Concurrent with Bright Golden Haze, a smaller exhibition titled Shadow on the Glare will feature photo and video works that respond to Bright Golden Haze’s themes of light and place — in this case, focusing on the landscapes of Oklahoma. The title refers to Plainview I, a poem by Oklahoma Centennial State Poet Laureate and Pulitzer Prize winner N. Scott Momaday (Kiowa).
The Kirkpatrick Family Fund, one of the leading philanthropies providing support to nonprofit organizations in central Oklahoma, has funded a series of grants for Oklahoma City arts and cultural organizations collaborating with Oklahoma Contemporary to produce exhibitions and programs related to Bright Golden Haze. This initiative, titled Bright Golden Haze: Reflections, will bring together 13 diverse organizations from the Oklahoma City area to celebrate the opening of the new Oklahoma Contemporary and unite the cultural community around a shared theme.
Highlights include newly commissioned murals at the National Cowboy & Western Heritage Museum; an exhibition of prismatic projections at the Science Museum of Oklahoma; public art installations at Scissortail Park, the Myriad Gardens, and the Oklahoma History Center; original choreography at the Oklahoma City Ballet; and a presentation of photography and programming exploring Mexican-American lowrider culture at Scissortail Community Development Corporation, in partnership with the Latino Cultural Center. For more information and a full list of participating institutions, click here.
Bright Golden Haze and all other exhibitions at Oklahoma Contemporary are free and open to the public, as part of the organization’s commitment to providing accessible art experiences.
The exhibition is designed by Los Angeles-based firm Chu + Gooding Architects. In addition to their robust architectural practice, Chu + Gooding have designed exhibitions for institutions including the Studio Museum in Harlem (New York), the Hammer Museum (Los Angeles) and the Huntington (San Marino).
Connecting visitors with learning opportunities inspired by art on view is core to Oklahoma Contemporary’s mission. Special programs related to this exhibition include camps, classes and workshops, a dedicated Learning Gallery, artist talks and discussions with major figures and participating artists, such as Jen Lewin and Abelardo Morell, and performances responding to the themes in Bright Golden Haze. A panel discussion of indigenous artists, including Yatika Fields and Marianne Nicolson, will offer their perspectives on light and landscape.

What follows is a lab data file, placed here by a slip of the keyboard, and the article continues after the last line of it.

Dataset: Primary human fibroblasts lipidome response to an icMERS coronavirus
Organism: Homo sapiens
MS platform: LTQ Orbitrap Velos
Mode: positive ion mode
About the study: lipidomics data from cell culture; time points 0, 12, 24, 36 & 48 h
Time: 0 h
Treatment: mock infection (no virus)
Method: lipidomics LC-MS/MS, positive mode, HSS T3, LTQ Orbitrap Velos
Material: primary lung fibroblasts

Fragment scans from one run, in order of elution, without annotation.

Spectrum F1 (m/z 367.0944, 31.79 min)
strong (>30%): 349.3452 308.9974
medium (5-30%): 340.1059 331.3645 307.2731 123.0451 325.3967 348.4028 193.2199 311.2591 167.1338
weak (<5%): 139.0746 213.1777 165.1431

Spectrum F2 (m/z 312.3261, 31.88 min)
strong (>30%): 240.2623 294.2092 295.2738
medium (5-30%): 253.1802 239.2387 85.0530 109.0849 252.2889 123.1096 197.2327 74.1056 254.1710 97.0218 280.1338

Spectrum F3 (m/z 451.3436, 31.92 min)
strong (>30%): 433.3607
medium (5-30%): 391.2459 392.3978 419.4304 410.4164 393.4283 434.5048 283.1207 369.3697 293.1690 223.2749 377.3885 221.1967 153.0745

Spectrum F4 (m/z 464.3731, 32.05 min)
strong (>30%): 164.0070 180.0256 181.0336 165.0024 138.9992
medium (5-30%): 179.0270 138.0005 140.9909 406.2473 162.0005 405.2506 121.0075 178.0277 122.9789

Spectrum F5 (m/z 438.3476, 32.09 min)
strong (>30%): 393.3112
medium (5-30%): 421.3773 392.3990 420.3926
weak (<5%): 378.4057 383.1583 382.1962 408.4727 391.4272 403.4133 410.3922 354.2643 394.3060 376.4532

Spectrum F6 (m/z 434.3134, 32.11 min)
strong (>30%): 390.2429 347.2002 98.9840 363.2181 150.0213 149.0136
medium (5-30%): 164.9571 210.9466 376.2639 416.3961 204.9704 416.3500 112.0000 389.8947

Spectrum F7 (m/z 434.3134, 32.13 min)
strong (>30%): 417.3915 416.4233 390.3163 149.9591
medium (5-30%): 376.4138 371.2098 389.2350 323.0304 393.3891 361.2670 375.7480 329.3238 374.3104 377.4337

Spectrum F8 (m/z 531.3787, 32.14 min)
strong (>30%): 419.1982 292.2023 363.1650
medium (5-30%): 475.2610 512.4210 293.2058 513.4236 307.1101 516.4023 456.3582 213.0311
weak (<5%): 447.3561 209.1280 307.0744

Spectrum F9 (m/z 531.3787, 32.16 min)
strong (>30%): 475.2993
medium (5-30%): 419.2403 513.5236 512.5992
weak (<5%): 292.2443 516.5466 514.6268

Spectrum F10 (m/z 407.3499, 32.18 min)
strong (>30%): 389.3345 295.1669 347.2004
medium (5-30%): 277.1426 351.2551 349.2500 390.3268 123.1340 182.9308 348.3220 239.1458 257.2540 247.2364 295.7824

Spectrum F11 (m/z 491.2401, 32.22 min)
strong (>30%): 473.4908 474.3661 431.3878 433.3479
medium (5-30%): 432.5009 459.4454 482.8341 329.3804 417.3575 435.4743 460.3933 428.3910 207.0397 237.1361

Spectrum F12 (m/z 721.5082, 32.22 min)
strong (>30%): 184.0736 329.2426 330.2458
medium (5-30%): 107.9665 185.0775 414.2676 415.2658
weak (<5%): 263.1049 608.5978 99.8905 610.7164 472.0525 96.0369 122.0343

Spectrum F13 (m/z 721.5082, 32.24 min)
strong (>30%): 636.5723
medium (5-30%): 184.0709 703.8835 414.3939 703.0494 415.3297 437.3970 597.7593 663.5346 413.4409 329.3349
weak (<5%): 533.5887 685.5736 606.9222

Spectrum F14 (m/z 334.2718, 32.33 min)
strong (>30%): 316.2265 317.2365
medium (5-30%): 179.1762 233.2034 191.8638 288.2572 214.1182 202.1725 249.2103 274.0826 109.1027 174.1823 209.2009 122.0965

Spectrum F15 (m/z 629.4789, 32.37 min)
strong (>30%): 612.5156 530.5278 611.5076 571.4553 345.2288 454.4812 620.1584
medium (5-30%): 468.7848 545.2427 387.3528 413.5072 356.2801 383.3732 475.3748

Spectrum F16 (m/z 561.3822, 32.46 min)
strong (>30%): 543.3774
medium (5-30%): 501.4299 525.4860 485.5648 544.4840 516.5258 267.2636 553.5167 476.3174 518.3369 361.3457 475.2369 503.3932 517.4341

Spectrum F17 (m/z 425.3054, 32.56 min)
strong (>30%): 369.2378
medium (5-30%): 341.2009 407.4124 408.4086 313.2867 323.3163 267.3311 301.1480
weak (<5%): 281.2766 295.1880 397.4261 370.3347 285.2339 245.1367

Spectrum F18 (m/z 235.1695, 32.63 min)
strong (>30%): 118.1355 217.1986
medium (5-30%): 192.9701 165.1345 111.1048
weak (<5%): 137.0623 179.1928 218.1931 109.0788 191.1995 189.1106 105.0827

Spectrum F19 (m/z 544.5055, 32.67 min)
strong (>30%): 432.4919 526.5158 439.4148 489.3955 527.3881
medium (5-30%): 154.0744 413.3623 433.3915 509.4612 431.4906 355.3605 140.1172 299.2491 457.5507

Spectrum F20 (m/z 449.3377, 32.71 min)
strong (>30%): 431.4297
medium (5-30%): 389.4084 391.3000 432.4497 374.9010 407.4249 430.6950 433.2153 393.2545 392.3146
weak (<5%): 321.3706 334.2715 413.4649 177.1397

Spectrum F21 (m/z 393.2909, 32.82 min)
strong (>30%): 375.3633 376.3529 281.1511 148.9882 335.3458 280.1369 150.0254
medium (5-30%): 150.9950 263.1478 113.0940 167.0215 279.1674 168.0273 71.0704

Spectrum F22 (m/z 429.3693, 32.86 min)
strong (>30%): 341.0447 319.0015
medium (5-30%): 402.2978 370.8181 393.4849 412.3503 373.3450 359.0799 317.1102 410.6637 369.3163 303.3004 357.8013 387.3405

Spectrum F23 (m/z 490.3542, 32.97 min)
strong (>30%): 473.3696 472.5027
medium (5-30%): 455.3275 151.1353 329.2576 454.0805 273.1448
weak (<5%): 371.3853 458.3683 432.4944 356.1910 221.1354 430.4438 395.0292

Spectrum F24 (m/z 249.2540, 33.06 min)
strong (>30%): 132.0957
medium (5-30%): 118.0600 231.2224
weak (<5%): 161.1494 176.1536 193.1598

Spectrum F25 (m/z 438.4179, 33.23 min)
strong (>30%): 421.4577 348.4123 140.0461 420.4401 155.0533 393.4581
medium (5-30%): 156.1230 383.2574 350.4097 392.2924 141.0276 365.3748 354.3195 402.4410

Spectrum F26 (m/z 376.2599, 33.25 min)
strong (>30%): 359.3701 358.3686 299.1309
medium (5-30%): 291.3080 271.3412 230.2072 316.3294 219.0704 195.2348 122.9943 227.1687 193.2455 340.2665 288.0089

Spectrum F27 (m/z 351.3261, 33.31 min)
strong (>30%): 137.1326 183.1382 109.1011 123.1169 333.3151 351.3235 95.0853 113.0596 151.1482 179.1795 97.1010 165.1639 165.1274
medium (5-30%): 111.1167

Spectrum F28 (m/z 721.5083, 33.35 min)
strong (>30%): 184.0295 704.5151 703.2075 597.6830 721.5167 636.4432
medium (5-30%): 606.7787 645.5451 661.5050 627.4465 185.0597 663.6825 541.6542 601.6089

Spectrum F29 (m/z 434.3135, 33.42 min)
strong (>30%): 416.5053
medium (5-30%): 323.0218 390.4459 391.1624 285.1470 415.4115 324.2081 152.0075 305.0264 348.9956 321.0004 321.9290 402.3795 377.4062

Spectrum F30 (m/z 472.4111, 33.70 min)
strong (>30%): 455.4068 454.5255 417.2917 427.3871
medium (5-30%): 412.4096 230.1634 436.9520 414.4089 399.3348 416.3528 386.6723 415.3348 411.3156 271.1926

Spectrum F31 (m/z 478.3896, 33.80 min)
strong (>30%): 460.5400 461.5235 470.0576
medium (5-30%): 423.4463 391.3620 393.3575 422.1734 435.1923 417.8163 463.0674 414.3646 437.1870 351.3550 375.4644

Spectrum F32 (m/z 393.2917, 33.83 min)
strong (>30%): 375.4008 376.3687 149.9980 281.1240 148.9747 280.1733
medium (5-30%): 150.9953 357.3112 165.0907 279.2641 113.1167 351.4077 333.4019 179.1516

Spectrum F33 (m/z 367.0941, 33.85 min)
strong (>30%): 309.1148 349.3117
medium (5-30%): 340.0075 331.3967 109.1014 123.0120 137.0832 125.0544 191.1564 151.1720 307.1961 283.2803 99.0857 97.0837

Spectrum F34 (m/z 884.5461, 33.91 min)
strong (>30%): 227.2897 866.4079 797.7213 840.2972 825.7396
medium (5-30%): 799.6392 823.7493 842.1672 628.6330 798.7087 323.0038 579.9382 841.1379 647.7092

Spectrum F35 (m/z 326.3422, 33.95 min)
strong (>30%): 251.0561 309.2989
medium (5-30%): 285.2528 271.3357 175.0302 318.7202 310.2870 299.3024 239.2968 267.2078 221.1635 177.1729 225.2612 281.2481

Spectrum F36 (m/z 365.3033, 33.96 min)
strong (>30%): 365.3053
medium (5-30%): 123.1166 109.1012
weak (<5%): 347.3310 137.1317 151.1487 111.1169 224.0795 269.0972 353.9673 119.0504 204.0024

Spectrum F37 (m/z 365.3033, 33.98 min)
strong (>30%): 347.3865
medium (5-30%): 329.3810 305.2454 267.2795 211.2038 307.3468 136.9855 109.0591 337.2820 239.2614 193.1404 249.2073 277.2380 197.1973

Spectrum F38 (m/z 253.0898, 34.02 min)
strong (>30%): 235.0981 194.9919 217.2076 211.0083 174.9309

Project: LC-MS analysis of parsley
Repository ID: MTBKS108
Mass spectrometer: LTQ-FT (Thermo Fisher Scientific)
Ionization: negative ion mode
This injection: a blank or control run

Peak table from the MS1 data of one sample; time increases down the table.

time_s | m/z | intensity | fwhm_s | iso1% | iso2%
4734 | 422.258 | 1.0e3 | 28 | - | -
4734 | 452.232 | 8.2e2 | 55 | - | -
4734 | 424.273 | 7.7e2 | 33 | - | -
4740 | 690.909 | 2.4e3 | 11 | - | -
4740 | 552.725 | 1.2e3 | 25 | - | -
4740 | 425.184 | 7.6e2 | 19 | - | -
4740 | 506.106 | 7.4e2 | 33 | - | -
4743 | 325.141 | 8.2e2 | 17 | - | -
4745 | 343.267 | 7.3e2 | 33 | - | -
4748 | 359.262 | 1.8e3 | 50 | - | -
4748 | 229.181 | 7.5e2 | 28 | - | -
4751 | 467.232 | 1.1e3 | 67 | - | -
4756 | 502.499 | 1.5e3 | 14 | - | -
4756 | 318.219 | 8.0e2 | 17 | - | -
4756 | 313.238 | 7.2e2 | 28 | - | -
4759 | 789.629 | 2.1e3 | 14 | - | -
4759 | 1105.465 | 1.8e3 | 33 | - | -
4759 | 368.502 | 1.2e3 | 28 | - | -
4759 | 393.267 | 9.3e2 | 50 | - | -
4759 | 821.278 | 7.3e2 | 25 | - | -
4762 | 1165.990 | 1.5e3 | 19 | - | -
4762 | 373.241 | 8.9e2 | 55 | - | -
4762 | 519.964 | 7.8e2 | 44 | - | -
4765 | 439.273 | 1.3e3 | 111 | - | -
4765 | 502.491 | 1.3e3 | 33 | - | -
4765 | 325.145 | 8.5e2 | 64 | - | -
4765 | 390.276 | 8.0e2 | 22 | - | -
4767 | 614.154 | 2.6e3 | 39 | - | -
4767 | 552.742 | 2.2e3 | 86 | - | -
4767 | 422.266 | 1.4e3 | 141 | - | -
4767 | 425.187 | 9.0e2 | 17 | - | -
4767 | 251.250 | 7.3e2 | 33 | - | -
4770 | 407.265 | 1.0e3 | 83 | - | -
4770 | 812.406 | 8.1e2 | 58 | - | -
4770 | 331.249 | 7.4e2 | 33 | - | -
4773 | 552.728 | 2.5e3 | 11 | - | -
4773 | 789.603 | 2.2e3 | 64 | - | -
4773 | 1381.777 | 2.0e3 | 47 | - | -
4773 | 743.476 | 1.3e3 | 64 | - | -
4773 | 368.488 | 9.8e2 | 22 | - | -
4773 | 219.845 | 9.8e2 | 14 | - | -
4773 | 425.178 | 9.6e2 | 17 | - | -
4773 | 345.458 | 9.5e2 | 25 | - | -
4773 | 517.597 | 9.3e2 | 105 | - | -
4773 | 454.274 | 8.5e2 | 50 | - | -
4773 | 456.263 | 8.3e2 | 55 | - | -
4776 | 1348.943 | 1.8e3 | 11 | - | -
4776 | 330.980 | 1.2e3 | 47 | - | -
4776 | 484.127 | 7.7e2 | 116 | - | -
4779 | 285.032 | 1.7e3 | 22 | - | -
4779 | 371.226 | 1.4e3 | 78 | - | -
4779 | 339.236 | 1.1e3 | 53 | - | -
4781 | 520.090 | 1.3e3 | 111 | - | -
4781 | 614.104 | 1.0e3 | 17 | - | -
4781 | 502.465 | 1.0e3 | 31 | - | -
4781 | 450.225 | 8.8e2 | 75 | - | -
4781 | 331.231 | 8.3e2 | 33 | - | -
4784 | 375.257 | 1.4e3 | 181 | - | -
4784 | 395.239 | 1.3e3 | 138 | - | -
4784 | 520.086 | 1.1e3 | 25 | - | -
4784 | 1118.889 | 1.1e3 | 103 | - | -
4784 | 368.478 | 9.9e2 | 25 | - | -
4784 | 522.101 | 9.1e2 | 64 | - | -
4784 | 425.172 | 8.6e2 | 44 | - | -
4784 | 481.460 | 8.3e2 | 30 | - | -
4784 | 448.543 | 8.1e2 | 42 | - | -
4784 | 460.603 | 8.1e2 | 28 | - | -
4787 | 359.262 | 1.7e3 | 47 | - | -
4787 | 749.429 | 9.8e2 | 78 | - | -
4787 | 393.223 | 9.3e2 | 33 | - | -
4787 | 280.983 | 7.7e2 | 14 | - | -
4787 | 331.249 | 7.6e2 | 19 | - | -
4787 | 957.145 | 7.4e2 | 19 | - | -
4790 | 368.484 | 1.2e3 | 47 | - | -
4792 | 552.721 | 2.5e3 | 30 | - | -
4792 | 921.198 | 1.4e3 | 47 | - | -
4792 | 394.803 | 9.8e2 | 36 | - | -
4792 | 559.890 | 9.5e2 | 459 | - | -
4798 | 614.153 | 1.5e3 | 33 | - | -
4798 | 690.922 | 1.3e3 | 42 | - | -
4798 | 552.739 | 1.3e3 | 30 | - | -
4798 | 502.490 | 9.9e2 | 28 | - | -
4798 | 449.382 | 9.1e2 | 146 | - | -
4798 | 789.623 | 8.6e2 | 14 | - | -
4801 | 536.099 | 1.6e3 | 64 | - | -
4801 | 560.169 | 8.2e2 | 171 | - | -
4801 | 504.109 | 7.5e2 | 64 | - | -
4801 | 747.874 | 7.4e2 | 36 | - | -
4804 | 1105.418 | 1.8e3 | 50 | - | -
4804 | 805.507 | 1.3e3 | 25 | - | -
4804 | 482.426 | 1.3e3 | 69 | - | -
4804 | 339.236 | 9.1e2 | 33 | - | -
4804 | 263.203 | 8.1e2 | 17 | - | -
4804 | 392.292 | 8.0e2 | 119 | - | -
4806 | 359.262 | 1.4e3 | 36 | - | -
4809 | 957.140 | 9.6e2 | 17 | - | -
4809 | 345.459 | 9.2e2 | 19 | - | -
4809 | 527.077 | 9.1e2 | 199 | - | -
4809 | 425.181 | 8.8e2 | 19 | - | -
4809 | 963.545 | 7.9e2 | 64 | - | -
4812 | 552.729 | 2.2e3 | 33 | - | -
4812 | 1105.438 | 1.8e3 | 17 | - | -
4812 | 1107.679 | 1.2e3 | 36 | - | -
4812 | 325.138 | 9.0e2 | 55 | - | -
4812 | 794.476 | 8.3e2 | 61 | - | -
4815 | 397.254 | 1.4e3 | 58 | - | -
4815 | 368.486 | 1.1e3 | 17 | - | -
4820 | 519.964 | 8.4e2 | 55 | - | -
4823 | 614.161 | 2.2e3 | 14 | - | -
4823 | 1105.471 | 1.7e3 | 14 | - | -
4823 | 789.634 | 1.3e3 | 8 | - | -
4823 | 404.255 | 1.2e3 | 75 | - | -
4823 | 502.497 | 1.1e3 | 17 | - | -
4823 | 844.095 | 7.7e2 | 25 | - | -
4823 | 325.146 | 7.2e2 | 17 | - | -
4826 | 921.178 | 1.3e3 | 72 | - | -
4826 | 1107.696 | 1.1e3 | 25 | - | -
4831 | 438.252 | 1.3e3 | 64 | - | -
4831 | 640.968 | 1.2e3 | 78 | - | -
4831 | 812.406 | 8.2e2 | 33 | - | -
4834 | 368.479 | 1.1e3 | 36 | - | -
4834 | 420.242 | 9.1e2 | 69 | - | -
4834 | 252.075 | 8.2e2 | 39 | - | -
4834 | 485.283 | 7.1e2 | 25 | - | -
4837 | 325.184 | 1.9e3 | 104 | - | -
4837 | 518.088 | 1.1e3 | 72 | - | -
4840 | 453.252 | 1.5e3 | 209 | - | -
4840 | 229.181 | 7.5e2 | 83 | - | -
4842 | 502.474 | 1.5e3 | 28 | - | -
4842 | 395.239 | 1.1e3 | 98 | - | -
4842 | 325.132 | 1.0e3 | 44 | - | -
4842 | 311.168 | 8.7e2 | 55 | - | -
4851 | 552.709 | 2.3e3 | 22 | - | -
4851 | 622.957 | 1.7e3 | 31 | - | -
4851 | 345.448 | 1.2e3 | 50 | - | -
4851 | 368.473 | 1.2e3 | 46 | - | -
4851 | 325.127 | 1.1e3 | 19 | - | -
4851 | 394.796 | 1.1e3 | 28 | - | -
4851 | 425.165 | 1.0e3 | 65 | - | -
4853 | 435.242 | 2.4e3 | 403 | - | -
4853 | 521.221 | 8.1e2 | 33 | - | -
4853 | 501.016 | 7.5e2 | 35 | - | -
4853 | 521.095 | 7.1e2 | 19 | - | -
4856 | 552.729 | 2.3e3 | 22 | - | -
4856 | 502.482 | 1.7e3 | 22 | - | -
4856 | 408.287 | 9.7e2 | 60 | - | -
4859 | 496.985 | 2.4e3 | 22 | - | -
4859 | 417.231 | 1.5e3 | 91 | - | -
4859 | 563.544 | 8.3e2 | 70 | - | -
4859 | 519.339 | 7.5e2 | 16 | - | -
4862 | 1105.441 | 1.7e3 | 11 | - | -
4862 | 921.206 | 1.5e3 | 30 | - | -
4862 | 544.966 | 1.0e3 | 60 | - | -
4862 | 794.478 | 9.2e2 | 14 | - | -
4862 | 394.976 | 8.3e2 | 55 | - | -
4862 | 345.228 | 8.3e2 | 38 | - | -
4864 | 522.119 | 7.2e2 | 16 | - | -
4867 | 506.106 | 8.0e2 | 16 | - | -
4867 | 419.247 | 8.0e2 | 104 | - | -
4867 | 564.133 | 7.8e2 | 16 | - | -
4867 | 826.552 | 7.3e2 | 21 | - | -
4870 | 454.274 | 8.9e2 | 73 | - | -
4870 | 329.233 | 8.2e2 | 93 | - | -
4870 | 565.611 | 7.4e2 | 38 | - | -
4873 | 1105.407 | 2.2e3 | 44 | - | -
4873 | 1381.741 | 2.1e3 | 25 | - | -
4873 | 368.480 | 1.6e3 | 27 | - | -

Bright Golden Haze is the inaugural exhibition in Oklahoma Contemporary’s new downtown location. Designed by Rand Elliott Architects, the new building, which inspired the exhibition’s theme of light and place, features a luminous facade that captures Oklahoma’s ever-changing weather and light. The grounds also include a renovated historic warehouse (to house ceramics and fiber studios and metal and wood sculpture studios) and a three-block arts park, providing space for outdoor exhibitions, education programs and public performances.
The move from Oklahoma Contemporary’s original home at the city’s State Fair Park is a significant step in the evolution of the organization, which was founded as a community-oriented arts center in 1989. The new Oklahoma Contemporary will greatly increase offerings across exhibitions, education and performance, with exceptional indoor and outdoor exhibition spaces, studios built to the specific needs of artists and performers, and classrooms that will allow the institution’s team of experienced educators to function as never before.
*Note to editors: An earlier release had listed the projected opening date as January 2020. Due to record rainfall in Oklahoma in 2019, the construction schedule was adjusted and the opening is now planned for March.
About Oklahoma Contemporary
Oklahoma Contemporary is a multidisciplinary contemporary arts organization, providing a catalyst for the exploration of creativity and contemporary art through a program of groundbreaking exhibitions, performances and educational programs. Developed by and for Oklahomans to present and explore the key innovations, issues and concerns of the art of our time, Oklahoma Contemporary does so while drawing on the dynamic aesthetic, cultural, historical and political landscape of the state. At its core, the institution is an inclusive space – Oklahoma Contemporary believes that art is for everyone and places accessibility and education at the center of all programming. Exhibitions are always free, and everyone is welcome. Oklahoma Contemporary is a 501(c)3 nonprofit organization founded in 1989 by businessman and philanthropist Christian Keesee and Kirkpatrick Foundation Director Marilyn Myers.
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Images Robert Montgomery, The Stars Pulled Down for Real, 2015. Commissioned by ALL RISE, Seattle, Wash. Photo by Max Cleary. Robert Irwin, Lucky You, 2011. © Robert Irwin, courtesy of the Carl & Marilynn Thoma Art Foundation. Photo by Clare Britt. Teresita Fernández, Golden (Odyssey), 2014. Courtesy the artist and Lehmann Maupin, New York, Hong Kong, and Seoul. Camille Utterback, Entangled, 2015. Commissioned for Installation at the Contemporary Jewish Museum, San Francisco. Photo by JKA Photography.